Posts Tagged With: Chortacana

Zephyros Lends A Hand

The Nature of Curtius
Book Six Chapters 6-11
For other posts in the series click here

Chapter Six
Outcrop Siege
After killing Darius, Bessus fled to his home satrapy of Bactria (Bactriana to Curtius). There, he declared himself to be the Great King’s successor and renamed himself Artaxerxes IV. Satibarzanes, the satrap of Areia, brought news of this to Alexander. He was rewarded for his help by being confirmed in his office.

Alexander’s next move was to set off for Bactria so that he could confront Bessus. While he was on the road, Parmenion’s son, Nicanor, died. Short of supplies, the king left Nicanor’s brother, Philotas, to conduct the appropriate funeral rites.

Meanwhile, letters arrived from various satraps informing Alexander that Bessus was riding out to meet him and that Satibarzanes had defected to the pretender’s side.

Alexander decided to deal with Satibarzanes first. Unfortunately, he was not able to catch up with him before the traitor was able to flee to Bactria with 2,000 cavalrymen. He would still get a fight, though, for the rest of Satibarzanes’ army fled no further than the nearby hills.

13,000 Arians took refuge on a ‘rocky outcrop’ that was 32 stades in circumference. Curtius describes it as being ‘sheer on the west side but with a gentler gradient towards the east’. It benefitted from ‘dense tree-cover and a year-round spring with a generous flow of water’. The rebels were located on the outcrop’s ‘grassy plateau’.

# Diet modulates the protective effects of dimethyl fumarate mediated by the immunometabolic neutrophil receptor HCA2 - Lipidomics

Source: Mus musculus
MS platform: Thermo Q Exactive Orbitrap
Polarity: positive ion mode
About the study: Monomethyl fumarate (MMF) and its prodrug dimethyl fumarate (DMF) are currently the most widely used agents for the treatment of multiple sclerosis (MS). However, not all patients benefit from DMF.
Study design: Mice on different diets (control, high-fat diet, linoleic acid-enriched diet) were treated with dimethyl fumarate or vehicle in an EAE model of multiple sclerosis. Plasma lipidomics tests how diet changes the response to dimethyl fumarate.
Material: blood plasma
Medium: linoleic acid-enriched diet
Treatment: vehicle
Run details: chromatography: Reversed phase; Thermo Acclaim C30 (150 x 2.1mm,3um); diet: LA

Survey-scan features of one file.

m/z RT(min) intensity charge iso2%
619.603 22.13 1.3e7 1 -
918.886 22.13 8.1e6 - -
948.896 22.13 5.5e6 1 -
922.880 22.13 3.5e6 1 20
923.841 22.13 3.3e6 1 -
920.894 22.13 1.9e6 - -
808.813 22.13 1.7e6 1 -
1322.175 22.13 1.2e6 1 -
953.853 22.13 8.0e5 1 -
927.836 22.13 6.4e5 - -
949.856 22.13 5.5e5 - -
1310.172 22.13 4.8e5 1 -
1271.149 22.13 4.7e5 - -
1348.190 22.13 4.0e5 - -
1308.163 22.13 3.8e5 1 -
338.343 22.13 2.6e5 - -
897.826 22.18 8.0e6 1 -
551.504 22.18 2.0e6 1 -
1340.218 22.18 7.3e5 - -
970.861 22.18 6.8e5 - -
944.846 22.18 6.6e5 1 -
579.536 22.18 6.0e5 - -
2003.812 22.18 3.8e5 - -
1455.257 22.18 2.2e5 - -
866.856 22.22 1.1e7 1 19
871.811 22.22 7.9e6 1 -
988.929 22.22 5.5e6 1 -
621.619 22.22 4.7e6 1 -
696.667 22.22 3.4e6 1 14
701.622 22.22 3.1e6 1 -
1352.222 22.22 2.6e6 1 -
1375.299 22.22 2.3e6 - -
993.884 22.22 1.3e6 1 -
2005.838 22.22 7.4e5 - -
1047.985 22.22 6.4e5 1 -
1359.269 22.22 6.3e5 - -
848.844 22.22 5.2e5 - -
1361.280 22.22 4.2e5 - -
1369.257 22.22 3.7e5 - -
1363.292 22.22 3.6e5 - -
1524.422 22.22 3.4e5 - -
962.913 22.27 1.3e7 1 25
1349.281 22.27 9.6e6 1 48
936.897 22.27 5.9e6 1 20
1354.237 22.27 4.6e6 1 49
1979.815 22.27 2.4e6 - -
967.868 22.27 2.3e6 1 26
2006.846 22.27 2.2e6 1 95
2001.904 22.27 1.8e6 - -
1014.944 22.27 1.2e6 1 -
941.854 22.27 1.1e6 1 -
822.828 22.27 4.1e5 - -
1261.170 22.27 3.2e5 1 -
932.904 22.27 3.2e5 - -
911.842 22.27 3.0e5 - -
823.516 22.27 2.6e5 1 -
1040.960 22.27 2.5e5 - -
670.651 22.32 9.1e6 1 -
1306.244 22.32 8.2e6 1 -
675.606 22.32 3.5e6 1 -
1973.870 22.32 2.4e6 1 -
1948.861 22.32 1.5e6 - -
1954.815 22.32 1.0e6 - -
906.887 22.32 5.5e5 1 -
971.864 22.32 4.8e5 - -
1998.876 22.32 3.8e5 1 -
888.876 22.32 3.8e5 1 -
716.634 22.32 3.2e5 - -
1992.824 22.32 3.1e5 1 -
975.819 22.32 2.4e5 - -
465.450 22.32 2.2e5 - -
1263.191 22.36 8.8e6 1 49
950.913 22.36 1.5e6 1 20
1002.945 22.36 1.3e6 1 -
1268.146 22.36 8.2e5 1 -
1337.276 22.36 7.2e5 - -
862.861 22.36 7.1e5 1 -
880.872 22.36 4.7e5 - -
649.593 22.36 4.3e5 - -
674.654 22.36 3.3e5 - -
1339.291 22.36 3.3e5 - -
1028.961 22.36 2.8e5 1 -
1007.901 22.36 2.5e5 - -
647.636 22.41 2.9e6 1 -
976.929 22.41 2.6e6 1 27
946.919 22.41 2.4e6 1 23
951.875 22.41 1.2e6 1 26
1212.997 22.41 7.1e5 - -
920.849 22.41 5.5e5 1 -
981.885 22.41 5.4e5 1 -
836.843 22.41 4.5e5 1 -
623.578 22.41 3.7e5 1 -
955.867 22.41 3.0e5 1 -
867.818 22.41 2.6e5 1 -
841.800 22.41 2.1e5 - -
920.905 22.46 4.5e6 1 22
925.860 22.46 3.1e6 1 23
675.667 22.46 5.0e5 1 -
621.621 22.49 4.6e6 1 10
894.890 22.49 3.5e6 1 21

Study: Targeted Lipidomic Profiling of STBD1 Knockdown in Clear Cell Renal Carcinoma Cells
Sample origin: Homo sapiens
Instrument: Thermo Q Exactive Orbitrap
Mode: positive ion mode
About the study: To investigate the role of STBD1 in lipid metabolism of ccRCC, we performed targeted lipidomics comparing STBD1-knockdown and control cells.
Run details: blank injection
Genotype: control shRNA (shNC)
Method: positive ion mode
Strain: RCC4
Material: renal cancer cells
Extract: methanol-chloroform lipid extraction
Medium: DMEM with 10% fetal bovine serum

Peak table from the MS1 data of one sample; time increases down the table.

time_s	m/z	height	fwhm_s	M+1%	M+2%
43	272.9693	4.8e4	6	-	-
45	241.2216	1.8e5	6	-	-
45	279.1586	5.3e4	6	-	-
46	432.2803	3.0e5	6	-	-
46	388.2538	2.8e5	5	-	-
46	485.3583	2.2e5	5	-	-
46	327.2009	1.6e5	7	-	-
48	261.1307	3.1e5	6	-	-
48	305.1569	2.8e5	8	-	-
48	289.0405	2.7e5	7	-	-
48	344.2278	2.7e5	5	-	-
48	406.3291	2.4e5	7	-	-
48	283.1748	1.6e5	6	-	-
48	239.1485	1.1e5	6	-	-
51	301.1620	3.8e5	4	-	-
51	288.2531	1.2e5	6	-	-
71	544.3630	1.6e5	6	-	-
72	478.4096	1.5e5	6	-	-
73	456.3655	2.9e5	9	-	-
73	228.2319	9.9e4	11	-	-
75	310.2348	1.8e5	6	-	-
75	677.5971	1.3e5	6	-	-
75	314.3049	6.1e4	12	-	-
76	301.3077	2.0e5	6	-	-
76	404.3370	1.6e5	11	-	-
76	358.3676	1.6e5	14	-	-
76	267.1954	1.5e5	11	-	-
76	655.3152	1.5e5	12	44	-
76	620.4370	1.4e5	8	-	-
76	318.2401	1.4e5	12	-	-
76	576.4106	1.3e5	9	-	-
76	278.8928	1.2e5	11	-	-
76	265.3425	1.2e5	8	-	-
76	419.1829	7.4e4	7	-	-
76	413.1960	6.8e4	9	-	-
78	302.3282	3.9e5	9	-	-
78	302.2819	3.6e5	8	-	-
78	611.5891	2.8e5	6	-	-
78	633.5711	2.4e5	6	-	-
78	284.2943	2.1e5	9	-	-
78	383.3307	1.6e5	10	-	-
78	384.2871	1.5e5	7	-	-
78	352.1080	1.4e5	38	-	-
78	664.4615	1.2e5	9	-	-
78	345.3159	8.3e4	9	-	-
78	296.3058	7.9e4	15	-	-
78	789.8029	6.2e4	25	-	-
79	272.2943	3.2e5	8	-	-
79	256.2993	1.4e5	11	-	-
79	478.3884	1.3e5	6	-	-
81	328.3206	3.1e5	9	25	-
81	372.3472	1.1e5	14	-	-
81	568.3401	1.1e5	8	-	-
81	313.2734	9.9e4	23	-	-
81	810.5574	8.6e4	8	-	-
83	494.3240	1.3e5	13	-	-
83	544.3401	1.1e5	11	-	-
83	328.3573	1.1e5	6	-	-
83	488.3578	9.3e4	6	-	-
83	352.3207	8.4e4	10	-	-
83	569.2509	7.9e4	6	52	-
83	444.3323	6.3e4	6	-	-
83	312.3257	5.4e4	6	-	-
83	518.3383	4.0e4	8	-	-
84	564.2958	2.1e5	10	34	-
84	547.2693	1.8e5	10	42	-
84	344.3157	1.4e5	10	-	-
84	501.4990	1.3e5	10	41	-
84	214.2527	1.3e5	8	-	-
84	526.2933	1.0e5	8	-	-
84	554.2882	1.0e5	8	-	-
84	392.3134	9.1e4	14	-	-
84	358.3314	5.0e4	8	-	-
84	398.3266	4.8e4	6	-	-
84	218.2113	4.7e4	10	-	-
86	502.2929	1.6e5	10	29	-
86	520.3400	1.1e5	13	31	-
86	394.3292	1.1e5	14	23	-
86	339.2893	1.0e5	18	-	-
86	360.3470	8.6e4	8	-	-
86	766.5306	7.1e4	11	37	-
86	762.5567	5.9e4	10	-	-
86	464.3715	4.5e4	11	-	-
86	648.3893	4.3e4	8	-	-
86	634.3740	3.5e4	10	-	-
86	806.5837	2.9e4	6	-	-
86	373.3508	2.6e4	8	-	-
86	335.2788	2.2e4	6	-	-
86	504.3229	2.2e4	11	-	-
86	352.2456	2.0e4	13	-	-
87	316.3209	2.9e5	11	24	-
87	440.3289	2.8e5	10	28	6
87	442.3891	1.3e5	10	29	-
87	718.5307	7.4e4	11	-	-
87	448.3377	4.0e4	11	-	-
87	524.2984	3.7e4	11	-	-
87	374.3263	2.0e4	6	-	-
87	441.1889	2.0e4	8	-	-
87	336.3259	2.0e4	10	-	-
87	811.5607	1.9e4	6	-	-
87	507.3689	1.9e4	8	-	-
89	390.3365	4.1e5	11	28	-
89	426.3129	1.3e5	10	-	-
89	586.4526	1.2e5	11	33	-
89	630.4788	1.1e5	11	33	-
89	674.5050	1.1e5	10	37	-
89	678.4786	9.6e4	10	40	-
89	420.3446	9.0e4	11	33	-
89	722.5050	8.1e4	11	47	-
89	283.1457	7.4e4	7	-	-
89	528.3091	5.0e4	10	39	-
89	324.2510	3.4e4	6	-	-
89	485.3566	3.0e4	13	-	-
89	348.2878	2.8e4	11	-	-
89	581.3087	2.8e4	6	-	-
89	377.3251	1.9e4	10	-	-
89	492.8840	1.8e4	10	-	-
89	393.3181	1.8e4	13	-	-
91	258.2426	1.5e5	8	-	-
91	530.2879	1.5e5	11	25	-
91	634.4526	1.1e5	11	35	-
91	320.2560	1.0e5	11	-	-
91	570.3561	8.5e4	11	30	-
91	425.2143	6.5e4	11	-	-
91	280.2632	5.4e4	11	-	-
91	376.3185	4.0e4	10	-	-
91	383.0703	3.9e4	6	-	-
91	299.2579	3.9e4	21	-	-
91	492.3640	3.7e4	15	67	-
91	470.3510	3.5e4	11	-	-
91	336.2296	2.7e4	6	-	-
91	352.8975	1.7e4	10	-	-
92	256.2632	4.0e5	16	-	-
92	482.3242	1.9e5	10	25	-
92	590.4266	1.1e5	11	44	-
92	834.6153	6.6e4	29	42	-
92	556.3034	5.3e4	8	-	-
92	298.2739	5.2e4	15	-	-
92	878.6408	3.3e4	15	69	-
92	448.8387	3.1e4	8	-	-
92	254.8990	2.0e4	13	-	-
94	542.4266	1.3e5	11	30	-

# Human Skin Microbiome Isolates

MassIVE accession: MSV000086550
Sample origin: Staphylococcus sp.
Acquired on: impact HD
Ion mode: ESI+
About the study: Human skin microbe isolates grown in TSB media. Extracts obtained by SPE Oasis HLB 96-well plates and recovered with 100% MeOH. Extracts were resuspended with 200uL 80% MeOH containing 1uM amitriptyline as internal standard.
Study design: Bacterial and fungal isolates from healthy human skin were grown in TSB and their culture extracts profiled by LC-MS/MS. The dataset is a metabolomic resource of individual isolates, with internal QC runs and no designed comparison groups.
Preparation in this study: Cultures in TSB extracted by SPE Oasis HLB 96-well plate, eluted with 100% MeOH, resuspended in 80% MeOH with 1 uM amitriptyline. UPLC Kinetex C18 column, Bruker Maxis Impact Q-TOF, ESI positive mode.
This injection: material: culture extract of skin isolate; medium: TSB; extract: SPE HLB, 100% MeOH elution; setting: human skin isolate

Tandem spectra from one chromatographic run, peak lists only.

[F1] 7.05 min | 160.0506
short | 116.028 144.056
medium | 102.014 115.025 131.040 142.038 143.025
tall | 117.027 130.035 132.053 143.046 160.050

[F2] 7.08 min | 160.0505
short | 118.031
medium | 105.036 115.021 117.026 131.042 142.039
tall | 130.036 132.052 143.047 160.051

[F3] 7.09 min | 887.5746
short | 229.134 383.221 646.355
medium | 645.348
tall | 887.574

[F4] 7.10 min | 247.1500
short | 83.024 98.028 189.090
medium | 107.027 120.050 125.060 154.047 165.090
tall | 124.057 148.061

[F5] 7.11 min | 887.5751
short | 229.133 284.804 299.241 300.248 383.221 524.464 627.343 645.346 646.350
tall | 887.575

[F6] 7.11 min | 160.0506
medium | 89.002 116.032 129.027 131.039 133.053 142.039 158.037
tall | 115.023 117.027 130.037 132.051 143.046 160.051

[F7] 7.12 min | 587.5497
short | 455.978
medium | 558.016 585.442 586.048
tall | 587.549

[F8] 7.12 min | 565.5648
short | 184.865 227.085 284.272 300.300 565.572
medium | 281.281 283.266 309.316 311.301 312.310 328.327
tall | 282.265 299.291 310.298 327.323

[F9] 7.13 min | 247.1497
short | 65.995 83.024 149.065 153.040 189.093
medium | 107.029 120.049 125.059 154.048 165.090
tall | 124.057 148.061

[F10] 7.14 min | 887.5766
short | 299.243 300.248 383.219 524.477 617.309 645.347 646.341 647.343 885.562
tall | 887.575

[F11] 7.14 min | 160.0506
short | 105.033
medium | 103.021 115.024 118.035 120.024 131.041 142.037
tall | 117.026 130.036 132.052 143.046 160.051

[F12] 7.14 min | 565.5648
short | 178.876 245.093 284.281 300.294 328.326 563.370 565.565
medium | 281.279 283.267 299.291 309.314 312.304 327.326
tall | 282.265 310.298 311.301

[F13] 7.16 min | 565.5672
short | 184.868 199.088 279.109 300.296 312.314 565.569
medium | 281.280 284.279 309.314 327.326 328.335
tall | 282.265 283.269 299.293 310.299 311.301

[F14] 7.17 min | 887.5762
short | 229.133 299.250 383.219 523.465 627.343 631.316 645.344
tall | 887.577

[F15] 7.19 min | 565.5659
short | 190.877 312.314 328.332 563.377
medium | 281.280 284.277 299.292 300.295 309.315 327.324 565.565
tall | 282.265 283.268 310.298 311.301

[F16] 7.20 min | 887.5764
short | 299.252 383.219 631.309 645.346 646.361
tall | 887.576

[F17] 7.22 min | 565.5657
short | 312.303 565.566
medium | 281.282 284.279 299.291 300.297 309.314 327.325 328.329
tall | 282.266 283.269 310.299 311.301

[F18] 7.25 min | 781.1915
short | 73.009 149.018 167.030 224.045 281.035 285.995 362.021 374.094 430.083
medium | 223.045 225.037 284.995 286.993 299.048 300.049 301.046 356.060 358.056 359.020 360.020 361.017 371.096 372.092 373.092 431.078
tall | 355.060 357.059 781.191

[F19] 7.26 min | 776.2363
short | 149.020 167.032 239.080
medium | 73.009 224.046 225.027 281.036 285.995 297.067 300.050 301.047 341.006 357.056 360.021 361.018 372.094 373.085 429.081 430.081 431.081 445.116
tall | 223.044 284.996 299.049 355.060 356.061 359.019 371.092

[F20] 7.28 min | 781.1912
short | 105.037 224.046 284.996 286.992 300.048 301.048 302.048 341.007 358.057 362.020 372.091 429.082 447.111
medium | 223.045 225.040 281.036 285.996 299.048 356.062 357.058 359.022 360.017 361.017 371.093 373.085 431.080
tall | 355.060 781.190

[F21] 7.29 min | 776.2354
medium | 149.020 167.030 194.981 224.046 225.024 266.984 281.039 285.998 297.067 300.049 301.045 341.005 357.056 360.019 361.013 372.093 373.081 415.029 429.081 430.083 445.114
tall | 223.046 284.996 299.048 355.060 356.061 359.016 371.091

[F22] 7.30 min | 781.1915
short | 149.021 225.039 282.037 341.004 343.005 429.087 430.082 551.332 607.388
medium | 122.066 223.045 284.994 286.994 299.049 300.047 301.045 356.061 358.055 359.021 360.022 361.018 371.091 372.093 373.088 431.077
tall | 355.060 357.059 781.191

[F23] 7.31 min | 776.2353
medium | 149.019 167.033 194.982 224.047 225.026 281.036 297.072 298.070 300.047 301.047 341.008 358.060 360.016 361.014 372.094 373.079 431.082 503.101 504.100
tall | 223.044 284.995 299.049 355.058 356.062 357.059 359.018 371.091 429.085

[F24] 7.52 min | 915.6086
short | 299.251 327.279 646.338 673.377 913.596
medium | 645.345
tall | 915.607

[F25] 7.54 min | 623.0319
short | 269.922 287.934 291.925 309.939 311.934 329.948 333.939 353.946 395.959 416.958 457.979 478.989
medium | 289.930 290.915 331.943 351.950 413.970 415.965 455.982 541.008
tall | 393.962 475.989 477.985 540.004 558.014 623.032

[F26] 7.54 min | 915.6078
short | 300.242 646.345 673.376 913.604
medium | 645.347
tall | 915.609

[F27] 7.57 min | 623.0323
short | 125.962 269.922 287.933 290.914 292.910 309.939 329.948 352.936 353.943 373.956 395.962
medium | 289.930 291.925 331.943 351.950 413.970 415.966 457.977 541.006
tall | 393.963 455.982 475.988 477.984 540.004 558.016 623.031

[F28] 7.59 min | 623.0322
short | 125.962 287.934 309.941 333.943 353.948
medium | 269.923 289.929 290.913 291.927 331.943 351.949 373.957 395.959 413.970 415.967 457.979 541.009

Alexander ordered Craterus to lay siege to Artacana* while he rode after Satibarzanes. After realising that the satrap was too far ahead he made his way to the outcrop.

Things did not go easily there. Alexander ordered the ground to be cleared but was obliged to stop when he came to ‘impassable crags and sheer precipices’. This sounds like he was on the west side of the outcrop – Curtius doesn’t say why Alexander could not attempt an assault on it from the east. Perhaps the forest was too thick? Or the gentle gradient ended in broken land?

Whatever the reason, Alexander now set himself to working out how to overcome the natural barrier. Many plans passed through his mind but none seemed satisfactory. In the end, nature came to his aid.

It was a breezy day with the wind coming in ‘strong from the west’. While they waited for their king to decide what to do, the Macedonians cut the fallen trees up, perhaps for future as firewood. Seeing this, Alexander had a plan. He ordered his men to build a great bonfire. It rose, Curtius says with a little hyperbole, ‘to equal the height of the mountain**’ When it was lit, the wind blew the flames directly ‘into the faces of the enemy’. The fire burned so fiercely that the sky was covered by thick, black smoke.

Curtius doesn’t say it but sparks from the fire must have travelled across the space between the bonfire and plateau. The Arians did their best to escape the flames but to no avail. Some committed suicide by throwing themselves into the fire, others by jumping over the edge of the outcrop to be smashed upon the rocks below. Some prepared to fight to the death while the remainder, ‘half-burnt’, surrendered.

Once the outcrop was taken, Alexander rode to Artacana to lead the siege against the city. Upon seeing the Macedonian siege towers, the Artacanians surrendered.

From Artacana, Alexander proceeded to Drangiana to confront its satrap, Barzanaentes, who was a Bessus-loyalist and who had taken part in Darius’ murder. ‘Fearing the punishment he deserved, Barzaentes fled into India’.

* Artacoana in Arrian, Chortacana in Diodorus; ‘probably Herat’ today, according to the Notes

** By ‘the mountain’ I assume Curtius is referring to the outcrop

Chapter Seven – Eleven
Mainly Speeches to Boot